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Table 1 New insights from policy studies raise new advice and dilemmas

From: Evidence-based policymaking is not like evidence-based medicine, so how far should you go to bridge the divide between evidence and policy?

  New insight from policy studies New advice based on such insights New dilemmas arising from such advice
How to maximise the use of evidence in policy Too many studies focus on supplying scientific evidence to reduce uncertainty; focus instead on increasing demand for evidence by reducing ambiguity Successful actors reduce ambiguity by, for example, framing issues in manipulative ways, using emotional language How far should scientists go to persuade policymakers to act on their evidence?
Should they be manipulative? This strategy may be effective, but it presents moral dilemmas and challenges a politically effective image of science as objective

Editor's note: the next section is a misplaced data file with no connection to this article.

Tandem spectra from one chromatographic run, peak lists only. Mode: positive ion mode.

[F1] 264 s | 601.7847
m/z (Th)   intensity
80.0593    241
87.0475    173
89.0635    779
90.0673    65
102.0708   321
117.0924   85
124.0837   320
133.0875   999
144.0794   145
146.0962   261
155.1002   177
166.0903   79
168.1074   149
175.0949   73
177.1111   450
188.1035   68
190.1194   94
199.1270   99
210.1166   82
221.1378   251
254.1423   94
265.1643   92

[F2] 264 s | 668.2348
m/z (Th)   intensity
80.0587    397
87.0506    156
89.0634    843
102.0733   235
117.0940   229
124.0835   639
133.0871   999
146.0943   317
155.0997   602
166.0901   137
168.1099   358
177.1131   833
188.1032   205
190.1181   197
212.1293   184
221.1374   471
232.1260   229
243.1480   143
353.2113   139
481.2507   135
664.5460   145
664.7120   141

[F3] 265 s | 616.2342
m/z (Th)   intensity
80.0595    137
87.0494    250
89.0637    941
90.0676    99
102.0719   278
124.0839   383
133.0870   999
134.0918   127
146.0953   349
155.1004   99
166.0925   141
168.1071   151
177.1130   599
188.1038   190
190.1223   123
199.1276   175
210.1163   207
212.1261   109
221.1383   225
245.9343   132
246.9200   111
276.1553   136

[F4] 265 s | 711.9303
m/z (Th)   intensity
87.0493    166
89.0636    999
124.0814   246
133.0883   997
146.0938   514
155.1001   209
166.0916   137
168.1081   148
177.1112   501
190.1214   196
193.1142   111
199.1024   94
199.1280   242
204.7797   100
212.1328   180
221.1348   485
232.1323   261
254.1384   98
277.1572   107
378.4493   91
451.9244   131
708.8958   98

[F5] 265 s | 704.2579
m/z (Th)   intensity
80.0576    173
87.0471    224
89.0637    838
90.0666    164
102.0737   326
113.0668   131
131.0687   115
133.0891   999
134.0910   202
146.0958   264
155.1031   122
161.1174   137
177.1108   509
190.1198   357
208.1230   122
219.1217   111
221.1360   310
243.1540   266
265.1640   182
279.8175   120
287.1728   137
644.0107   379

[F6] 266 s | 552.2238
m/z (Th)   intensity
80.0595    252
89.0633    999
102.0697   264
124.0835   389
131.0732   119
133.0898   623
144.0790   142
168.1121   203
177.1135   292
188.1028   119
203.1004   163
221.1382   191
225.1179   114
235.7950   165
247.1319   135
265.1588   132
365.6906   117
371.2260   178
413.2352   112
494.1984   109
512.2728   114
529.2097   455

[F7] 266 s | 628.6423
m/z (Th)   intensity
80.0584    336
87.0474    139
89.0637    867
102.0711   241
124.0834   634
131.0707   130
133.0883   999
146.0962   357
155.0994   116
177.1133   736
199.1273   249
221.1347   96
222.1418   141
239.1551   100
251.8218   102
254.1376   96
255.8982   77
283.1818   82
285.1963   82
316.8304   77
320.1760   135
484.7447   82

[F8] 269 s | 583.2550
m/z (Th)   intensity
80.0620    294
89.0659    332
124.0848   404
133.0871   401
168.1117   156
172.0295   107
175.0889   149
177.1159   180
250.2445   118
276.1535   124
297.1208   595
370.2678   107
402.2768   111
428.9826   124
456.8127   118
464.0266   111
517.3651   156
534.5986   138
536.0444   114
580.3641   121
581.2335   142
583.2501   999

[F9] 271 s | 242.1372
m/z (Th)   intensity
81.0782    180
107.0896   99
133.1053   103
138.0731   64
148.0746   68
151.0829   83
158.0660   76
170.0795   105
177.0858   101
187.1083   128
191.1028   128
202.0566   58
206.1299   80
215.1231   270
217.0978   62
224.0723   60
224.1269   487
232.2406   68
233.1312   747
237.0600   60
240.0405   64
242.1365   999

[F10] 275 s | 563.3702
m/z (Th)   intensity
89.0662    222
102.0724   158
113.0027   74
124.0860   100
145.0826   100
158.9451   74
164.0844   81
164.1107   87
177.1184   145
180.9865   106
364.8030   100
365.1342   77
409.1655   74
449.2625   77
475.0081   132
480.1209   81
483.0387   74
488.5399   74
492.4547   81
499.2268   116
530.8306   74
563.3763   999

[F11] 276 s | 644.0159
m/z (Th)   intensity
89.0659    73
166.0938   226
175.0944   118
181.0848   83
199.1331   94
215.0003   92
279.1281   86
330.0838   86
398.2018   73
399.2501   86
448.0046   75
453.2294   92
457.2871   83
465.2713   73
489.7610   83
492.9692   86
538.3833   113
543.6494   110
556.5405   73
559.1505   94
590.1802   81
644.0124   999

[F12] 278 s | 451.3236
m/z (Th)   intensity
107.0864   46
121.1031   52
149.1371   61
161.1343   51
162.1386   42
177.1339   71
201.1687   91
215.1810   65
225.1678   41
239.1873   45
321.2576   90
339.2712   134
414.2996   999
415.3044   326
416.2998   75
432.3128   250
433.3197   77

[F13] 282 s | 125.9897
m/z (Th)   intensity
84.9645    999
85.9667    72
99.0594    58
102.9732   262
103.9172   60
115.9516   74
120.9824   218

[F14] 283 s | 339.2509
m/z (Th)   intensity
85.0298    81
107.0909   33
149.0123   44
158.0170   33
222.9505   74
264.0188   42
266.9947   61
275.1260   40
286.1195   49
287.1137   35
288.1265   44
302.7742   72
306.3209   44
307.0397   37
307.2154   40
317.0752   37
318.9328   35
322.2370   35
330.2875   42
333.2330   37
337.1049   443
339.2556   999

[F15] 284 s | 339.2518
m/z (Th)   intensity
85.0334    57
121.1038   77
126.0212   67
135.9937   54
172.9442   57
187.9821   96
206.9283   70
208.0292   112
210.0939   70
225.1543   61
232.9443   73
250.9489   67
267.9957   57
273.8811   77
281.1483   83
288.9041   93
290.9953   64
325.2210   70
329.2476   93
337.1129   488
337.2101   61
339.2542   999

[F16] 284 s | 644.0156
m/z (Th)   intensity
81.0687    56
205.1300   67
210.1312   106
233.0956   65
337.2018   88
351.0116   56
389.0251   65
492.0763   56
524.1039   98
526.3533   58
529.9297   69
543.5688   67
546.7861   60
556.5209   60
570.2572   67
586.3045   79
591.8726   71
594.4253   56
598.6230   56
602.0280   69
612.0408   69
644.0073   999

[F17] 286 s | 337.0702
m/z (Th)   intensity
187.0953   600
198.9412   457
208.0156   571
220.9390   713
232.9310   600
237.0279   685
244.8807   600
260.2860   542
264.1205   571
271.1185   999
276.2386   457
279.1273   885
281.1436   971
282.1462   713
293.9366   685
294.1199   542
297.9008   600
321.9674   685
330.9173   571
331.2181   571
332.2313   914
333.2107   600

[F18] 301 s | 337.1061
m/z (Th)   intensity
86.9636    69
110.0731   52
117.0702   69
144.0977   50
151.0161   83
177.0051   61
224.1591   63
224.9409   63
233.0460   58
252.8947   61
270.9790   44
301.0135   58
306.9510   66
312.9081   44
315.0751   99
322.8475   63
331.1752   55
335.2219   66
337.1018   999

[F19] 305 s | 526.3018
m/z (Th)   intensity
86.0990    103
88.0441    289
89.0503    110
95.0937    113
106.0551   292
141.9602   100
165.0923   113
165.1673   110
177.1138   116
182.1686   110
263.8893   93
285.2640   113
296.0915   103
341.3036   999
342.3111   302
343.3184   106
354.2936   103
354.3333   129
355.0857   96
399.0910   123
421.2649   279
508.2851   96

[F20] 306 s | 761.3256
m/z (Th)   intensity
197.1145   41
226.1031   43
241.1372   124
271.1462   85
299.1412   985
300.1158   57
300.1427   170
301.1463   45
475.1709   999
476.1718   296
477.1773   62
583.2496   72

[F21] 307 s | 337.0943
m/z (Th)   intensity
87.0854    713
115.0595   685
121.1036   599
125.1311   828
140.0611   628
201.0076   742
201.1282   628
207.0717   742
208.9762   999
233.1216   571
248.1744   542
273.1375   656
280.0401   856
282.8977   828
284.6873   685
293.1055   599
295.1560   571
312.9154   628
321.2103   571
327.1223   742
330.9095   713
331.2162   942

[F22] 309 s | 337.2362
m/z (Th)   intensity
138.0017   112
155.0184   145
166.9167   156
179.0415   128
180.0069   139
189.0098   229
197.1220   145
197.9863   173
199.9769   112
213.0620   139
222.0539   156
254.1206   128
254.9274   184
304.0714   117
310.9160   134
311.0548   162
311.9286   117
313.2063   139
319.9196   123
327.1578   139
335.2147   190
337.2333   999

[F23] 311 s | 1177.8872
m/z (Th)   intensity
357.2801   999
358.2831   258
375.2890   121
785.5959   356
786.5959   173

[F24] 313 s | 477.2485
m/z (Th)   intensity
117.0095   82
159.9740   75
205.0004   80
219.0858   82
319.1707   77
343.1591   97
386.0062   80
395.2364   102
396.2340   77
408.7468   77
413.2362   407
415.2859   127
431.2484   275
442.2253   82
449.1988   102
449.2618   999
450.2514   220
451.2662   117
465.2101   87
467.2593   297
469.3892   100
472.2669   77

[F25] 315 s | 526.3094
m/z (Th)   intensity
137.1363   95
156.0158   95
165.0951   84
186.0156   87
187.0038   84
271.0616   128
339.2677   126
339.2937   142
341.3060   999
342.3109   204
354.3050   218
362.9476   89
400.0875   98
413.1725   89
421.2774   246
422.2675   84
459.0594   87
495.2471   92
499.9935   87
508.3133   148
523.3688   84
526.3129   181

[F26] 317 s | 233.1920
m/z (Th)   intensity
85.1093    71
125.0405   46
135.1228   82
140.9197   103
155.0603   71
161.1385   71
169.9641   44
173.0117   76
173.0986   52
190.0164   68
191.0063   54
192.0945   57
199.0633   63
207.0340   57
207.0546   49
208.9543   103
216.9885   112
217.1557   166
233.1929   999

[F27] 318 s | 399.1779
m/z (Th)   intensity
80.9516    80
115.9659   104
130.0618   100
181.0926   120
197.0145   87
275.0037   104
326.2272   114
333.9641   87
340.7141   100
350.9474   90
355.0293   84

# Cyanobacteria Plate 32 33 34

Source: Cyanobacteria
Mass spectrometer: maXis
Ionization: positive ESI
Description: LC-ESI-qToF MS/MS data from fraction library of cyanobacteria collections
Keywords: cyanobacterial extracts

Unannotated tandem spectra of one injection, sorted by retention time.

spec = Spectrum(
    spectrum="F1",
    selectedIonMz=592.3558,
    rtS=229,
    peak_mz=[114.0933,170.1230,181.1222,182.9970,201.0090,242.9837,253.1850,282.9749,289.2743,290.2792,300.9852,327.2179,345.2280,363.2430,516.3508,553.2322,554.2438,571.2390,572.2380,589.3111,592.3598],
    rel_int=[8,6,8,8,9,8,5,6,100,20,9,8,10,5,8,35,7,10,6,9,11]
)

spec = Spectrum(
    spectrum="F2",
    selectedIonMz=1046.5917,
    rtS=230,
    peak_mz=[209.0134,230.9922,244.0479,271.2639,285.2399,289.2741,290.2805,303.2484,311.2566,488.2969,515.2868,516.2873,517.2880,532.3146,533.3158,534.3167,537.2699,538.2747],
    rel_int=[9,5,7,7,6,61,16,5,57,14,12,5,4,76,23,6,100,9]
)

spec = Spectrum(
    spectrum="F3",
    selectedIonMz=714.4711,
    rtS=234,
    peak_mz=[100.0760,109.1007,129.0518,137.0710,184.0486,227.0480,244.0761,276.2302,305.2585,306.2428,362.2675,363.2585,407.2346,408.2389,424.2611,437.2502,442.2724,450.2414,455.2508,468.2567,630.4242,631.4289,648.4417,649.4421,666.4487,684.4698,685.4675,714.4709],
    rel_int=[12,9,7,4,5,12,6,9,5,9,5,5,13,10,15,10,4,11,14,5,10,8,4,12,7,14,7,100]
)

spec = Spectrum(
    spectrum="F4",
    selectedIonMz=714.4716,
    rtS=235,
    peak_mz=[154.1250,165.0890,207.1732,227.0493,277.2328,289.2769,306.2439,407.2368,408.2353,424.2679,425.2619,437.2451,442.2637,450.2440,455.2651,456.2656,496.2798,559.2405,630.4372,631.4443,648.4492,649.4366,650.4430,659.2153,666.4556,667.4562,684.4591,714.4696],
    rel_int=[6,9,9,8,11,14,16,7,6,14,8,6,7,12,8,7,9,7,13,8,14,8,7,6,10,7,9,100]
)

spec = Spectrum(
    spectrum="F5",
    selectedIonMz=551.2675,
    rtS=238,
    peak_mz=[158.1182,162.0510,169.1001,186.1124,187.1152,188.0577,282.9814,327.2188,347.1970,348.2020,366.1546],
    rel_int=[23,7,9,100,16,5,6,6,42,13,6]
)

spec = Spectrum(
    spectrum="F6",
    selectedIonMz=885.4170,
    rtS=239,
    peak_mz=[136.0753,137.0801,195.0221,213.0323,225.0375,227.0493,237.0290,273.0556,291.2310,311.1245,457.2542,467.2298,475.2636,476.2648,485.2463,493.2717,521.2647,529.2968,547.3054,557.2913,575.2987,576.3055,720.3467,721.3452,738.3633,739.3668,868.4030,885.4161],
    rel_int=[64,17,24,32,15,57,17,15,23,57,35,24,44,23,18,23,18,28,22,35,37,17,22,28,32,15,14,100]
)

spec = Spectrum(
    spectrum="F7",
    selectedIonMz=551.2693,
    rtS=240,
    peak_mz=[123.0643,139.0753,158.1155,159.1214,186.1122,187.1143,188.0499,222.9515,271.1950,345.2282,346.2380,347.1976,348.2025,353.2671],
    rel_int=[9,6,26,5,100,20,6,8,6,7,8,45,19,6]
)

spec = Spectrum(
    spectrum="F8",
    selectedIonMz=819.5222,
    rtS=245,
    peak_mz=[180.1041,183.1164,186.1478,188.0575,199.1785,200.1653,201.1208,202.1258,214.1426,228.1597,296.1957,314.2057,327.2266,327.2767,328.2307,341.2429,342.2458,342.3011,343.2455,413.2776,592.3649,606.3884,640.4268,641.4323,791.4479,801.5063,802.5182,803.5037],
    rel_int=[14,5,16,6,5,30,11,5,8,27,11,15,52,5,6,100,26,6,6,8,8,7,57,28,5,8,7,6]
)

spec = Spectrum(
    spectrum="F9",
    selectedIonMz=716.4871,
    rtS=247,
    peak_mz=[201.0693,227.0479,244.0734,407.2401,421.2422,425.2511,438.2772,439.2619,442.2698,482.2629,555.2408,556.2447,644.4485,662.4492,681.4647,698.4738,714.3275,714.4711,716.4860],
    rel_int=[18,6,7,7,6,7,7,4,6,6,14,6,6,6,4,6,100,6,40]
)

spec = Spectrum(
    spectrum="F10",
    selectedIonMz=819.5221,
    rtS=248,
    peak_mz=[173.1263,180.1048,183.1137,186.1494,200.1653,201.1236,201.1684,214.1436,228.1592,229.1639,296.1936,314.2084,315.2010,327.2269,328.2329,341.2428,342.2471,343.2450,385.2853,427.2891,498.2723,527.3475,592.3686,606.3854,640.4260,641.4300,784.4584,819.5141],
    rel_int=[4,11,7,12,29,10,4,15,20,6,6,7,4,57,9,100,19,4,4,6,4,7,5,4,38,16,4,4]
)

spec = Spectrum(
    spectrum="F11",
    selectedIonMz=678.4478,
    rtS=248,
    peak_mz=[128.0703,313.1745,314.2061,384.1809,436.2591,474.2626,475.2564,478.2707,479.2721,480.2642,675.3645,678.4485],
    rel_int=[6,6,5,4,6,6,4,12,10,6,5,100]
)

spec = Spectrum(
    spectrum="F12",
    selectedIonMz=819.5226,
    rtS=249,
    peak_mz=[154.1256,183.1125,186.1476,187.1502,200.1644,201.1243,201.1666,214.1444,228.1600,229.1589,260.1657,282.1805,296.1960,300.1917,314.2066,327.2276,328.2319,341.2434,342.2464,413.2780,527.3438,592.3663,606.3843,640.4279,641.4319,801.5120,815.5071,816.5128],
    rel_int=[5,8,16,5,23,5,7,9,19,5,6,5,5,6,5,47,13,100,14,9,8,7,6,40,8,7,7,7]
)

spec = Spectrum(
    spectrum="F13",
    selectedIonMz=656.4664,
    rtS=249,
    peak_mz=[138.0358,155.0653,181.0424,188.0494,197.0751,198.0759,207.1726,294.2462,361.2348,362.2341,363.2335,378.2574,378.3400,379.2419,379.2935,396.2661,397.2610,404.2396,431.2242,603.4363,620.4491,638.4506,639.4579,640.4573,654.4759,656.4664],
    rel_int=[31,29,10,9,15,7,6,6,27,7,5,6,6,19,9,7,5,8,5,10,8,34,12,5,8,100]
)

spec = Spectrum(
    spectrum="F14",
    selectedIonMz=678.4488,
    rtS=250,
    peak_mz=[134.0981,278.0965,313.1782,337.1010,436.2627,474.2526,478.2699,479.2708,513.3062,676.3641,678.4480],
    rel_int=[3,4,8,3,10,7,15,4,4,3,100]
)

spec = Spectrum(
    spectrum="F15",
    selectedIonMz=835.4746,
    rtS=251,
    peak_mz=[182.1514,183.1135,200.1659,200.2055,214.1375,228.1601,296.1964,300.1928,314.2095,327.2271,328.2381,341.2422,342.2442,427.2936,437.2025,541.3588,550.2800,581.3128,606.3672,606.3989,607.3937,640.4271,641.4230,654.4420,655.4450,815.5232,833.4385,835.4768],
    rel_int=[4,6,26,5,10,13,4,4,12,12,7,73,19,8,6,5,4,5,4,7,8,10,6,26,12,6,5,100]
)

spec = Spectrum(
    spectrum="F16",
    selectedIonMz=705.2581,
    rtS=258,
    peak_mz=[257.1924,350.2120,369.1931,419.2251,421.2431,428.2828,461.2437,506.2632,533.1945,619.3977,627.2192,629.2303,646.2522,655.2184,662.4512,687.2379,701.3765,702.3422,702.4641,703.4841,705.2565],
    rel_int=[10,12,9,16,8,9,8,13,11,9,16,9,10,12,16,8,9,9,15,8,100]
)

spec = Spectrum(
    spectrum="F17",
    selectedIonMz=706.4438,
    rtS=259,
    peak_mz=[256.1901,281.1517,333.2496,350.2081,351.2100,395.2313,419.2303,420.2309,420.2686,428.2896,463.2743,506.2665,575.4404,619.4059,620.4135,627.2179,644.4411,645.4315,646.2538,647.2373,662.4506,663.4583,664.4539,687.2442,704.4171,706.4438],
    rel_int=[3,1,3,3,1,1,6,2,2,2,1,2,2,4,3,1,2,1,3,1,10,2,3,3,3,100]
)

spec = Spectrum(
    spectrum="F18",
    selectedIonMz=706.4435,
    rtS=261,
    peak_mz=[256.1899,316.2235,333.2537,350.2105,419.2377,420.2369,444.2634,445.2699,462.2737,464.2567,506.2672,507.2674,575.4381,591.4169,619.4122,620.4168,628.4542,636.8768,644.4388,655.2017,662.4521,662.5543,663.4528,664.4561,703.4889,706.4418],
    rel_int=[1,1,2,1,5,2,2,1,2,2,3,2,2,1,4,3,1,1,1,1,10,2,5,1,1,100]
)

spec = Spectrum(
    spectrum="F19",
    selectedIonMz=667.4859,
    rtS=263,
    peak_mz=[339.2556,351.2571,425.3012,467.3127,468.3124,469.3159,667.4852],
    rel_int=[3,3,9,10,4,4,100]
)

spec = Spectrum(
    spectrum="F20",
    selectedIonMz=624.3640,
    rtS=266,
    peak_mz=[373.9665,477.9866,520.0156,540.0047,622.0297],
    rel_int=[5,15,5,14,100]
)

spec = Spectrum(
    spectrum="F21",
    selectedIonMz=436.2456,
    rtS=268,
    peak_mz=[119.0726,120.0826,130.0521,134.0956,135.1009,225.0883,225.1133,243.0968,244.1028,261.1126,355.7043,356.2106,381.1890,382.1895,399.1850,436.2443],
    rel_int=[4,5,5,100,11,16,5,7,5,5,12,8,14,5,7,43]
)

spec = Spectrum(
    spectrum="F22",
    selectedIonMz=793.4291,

We identify several current responses to this dilemma
How best to understand and act effectively within the policy process Too many studies assume that there is a policymaking ‘centre’, making policy via linear stages in a cycle; focus instead on a complex multi-level system or environment Successful actors take the time to identify which responsibilities are delegated, ‘where the action is’ and the ‘rules of the game’ in each policymaking venue How far should you go to defend a hierarchy of evidence to deliver policy solutions?
Should scientists object to ‘localism’ if it undermines policies based on RCTs? Or, should they embrace the ‘co-production’ of policy with actors who reject their ‘hierarchy’ of evidential methods?
We identify three main responses to this dilemma